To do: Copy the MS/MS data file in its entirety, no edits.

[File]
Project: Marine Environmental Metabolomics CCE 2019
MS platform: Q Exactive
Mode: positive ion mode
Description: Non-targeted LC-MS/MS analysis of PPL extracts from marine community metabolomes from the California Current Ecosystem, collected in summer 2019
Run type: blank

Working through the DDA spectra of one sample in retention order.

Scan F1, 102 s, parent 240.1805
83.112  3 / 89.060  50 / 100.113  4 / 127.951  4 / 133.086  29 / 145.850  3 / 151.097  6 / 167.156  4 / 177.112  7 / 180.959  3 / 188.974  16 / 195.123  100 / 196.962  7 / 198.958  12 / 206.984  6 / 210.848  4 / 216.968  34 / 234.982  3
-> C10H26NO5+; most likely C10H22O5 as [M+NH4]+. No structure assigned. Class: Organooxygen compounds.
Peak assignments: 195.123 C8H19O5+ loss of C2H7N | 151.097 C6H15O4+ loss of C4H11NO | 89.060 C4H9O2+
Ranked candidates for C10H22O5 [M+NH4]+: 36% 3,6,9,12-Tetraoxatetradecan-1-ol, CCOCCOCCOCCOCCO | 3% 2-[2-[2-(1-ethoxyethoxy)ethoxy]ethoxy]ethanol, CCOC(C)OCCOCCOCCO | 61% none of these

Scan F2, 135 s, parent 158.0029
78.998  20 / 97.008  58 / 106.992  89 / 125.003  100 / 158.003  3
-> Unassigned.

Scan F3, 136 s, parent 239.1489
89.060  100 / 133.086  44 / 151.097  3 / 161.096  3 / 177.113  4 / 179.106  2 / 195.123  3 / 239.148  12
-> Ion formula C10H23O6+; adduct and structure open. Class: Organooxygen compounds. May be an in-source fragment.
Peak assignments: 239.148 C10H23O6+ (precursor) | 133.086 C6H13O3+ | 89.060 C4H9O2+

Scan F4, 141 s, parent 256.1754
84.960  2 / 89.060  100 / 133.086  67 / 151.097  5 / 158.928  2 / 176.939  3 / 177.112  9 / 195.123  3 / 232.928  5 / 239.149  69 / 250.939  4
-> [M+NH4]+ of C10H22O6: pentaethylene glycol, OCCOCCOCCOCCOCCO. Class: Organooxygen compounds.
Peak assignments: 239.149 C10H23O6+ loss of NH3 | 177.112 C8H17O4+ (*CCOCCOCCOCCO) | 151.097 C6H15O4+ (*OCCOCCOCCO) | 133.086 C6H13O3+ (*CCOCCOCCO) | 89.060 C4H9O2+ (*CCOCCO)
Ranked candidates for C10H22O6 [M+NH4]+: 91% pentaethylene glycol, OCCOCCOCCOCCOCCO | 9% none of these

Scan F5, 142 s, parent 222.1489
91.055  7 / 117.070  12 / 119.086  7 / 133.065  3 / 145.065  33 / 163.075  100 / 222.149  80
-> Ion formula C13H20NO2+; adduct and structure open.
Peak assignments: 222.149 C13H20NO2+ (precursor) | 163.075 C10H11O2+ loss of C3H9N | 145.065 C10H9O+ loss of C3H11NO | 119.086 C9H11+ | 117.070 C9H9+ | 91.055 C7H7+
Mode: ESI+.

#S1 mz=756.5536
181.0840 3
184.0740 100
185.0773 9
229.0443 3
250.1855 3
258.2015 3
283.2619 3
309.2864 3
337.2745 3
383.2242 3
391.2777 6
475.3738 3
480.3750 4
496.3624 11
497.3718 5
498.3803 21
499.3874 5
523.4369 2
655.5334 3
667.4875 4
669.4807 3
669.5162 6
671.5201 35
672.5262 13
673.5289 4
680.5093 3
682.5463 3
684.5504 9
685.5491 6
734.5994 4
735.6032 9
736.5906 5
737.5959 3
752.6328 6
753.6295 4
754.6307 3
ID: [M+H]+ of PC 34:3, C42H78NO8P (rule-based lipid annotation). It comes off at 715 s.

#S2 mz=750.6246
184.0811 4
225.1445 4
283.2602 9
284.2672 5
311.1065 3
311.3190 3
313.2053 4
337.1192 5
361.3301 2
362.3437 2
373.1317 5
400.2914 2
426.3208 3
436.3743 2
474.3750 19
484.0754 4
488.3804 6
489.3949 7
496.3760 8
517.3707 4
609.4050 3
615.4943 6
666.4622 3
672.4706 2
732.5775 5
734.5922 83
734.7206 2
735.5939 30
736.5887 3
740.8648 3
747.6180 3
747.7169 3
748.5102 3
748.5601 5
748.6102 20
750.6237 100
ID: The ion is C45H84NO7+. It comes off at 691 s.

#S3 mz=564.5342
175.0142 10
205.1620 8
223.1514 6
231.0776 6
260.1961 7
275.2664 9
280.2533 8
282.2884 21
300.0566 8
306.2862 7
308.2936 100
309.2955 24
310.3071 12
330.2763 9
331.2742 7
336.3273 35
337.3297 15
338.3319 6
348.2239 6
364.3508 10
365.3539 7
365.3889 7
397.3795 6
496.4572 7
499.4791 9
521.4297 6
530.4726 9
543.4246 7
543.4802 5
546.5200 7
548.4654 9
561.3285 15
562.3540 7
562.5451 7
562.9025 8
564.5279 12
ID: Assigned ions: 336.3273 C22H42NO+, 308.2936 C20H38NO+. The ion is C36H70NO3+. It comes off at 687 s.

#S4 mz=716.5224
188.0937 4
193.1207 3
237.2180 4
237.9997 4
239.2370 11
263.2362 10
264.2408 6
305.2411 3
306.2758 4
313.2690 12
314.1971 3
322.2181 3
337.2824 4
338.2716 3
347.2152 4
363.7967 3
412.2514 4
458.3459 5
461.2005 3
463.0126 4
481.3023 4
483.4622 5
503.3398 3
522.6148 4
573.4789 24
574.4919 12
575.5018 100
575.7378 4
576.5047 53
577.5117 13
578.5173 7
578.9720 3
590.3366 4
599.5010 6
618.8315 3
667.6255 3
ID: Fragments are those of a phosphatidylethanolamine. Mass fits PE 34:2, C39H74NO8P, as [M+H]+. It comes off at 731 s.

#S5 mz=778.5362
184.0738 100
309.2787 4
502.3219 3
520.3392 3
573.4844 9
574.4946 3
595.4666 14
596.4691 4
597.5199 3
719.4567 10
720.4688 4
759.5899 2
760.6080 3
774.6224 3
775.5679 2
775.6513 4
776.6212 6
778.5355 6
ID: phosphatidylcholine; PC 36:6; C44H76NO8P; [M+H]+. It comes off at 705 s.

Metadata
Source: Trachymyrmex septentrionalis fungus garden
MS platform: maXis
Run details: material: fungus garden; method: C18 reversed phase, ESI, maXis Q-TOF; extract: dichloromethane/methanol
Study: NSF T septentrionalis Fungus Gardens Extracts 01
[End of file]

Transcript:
Project: Marine Environmental Metabolomics CCE 2019
MS platform: Q Exactive
Mode: positive ion mode
Description: Non-targeted LC-MS/MS analysis of PPL extracts from marine community metabolomes from the California Current Ecosystem, collected in summer 2019
Run type: blank

Working through the DDA spectra of one sample in retention order.

Scan F1, 102 s, parent 240.1805
83.112  3 / 89.060  50 / 100.113  4 / 127.951  4 / 133.086  29 / 145.850  3 / 151.097  6 / 167.156  4 / 177.112  7 / 180.959  3 / 188.974  16 / 195.123  100 / 196.962  7 / 198.958  12 / 206.984  6 / 210.848  4 / 216.968  34 / 234.982  3
-> C10H26NO5+; most likely C10H22O5 as [M+NH4]+. No structure assigned. Class: Organooxygen compounds.
Peak assignments: 195.123 C8H19O5+ loss of C2H7N | 151.097 C6H15O4+ loss of C4H11NO | 89.060 C4H9O2+
Ranked candidates for C10H22O5 [M+NH4]+: 36% 3,6,9,12-Tetraoxatetradecan-1-ol, CCOCCOCCOCCOCCO | 3% 2-[2-[2-(1-ethoxyethoxy)ethoxy]ethoxy]ethanol, CCOC(C)OCCOCCOCCO | 61% none of these

Scan F2, 135 s, parent 158.0029
78.998  20 / 97.008  58 / 106.992  89 / 125.003  100 / 158.003  3
-> Unassigned.

Scan F3, 136 s, parent 239.1489
89.060  100 / 133.086  44 / 151.097  3 / 161.096  3 / 177.113  4 / 179.106  2 / 195.123  3 / 239.148  12
-> Ion formula C10H23O6+; adduct and structure open. Class: Organooxygen compounds. May be an in-source fragment.
Peak assignments: 239.148 C10H23O6+ (precursor) | 133.086 C6H13O3+ | 89.060 C4H9O2+

Scan F4, 141 s, parent 256.1754
84.960  2 / 89.060  100 / 133.086  67 / 151.097  5 / 158.928  2 / 176.939  3 / 177.112  9 / 195.123  3 / 232.928  5 / 239.149  69 / 250.939  4
-> [M+NH4]+ of C10H22O6: pentaethylene glycol, OCCOCCOCCOCCOCCO. Class: Organooxygen compounds.
Peak assignments: 239.149 C10H23O6+ loss of NH3 | 177.112 C8H17O4+ (*CCOCCOCCOCCO) | 151.097 C6H15O4+ (*OCCOCCOCCO) | 133.086 C6H13O3+ (*CCOCCOCCO) | 89.060 C4H9O2+ (*CCOCCO)
Ranked candidates for C10H22O6 [M+NH4]+: 91% pentaethylene glycol, OCCOCCOCCOCCOCCO | 9% none of these

Scan F5, 142 s, parent 222.1489
91.055  7 / 117.070  12 / 119.086  7 / 133.065  3 / 145.065  33 / 163.075  100 / 222.149  80
-> Ion formula C13H20NO2+; adduct and structure open.
Peak assignments: 222.149 C13H20NO2+ (precursor) | 163.075 C10H11O2+ loss of C3H9N | 145.065 C10H9O+ loss of C3H11NO | 119.086 C9H11+ | 117.070 C9H9+ | 91.055 C7H7+
Mode: ESI+.

#S1 mz=756.5536
181.0840 3
184.0740 100
185.0773 9
229.0443 3
250.1855 3
258.2015 3
283.2619 3
309.2864 3
337.2745 3
383.2242 3
391.2777 6
475.3738 3
480.3750 4
496.3624 11
497.3718 5
498.3803 21
499.3874 5
523.4369 2
655.5334 3
667.4875 4
669.4807 3
669.5162 6
671.5201 35
672.5262 13
673.5289 4
680.5093 3
682.5463 3
684.5504 9
685.5491 6
734.5994 4
735.6032 9
736.5906 5
737.5959 3
752.6328 6
753.6295 4
754.6307 3
ID: [M+H]+ of PC 34:3, C42H78NO8P (rule-based lipid annotation). It comes off at 715 s.

#S2 mz=750.6246
184.0811 4
225.1445 4
283.2602 9
284.2672 5
311.1065 3
311.3190 3
313.2053 4
337.1192 5
361.3301 2
362.3437 2
373.1317 5
400.2914 2
426.3208 3
436.3743 2
474.3750 19
484.0754 4
488.3804 6
489.3949 7
496.3760 8
517.3707 4
609.4050 3
615.4943 6
666.4622 3
672.4706 2
732.5775 5
734.5922 83
734.7206 2
735.5939 30
736.5887 3
740.8648 3
747.6180 3
747.7169 3
748.5102 3
748.5601 5
748.6102 20
750.6237 100
ID: The ion is C45H84NO7+. It comes off at 691 s.

#S3 mz=564.5342
175.0142 10
205.1620 8
223.1514 6
231.0776 6
260.1961 7
275.2664 9
280.2533 8
282.2884 21
300.0566 8
306.2862 7
308.2936 100
309.2955 24
310.3071 12
330.2763 9
331.2742 7
336.3273 35
337.3297 15
338.3319 6
348.2239 6
364.3508 10
365.3539 7
365.3889 7
397.3795 6
496.4572 7
499.4791 9
521.4297 6
530.4726 9
543.4246 7
543.4802 5
546.5200 7
548.4654 9
561.3285 15
562.3540 7
562.5451 7
562.9025 8
564.5279 12
ID: Assigned ions: 336.3273 C22H42NO+, 308.2936 C20H38NO+. The ion is C36H70NO3+. It comes off at 687 s.

#S4 mz=716.5224
188.0937 4
193.1207 3
237.2180 4
237.9997 4
239.2370 11
263.2362 10
264.2408 6
305.2411 3
306.2758 4
313.2690 12
314.1971 3
322.2181 3
337.2824 4
338.2716 3
347.2152 4
363.7967 3
412.2514 4
458.3459 5
461.2005 3
463.0126 4
481.3023 4
483.4622 5
503.3398 3
522.6148 4
573.4789 24
574.4919 12
575.5018 100
575.7378 4
576.5047 53
577.5117 13
578.5173 7
578.9720 3
590.3366 4
599.5010 6
618.8315 3
667.6255 3
ID: Fragments are those of a phosphatidylethanolamine. Mass fits PE 34:2, C39H74NO8P, as [M+H]+. It comes off at 731 s.

#S5 mz=778.5362
184.0738 100
309.2787 4
502.3219 3
520.3392 3
573.4844 9
574.4946 3
595.4666 14
596.4691 4
597.5199 3
719.4567 10
720.4688 4
759.5899 2
760.6080 3
774.6224 3
775.5679 2
775.6513 4
776.6212 6
778.5355 6
ID: phosphatidylcholine; PC 36:6; C44H76NO8P; [M+H]+. It comes off at 705 s.

Metadata
Source: Trachymyrmex septentrionalis fungus garden
MS platform: maXis
Run details: material: fungus garden; method: C18 reversed phase, ESI, maXis Q-TOF; extract: dichloromethane/methanol
Study: NSF T septentrionalis Fungus Gardens Extracts 01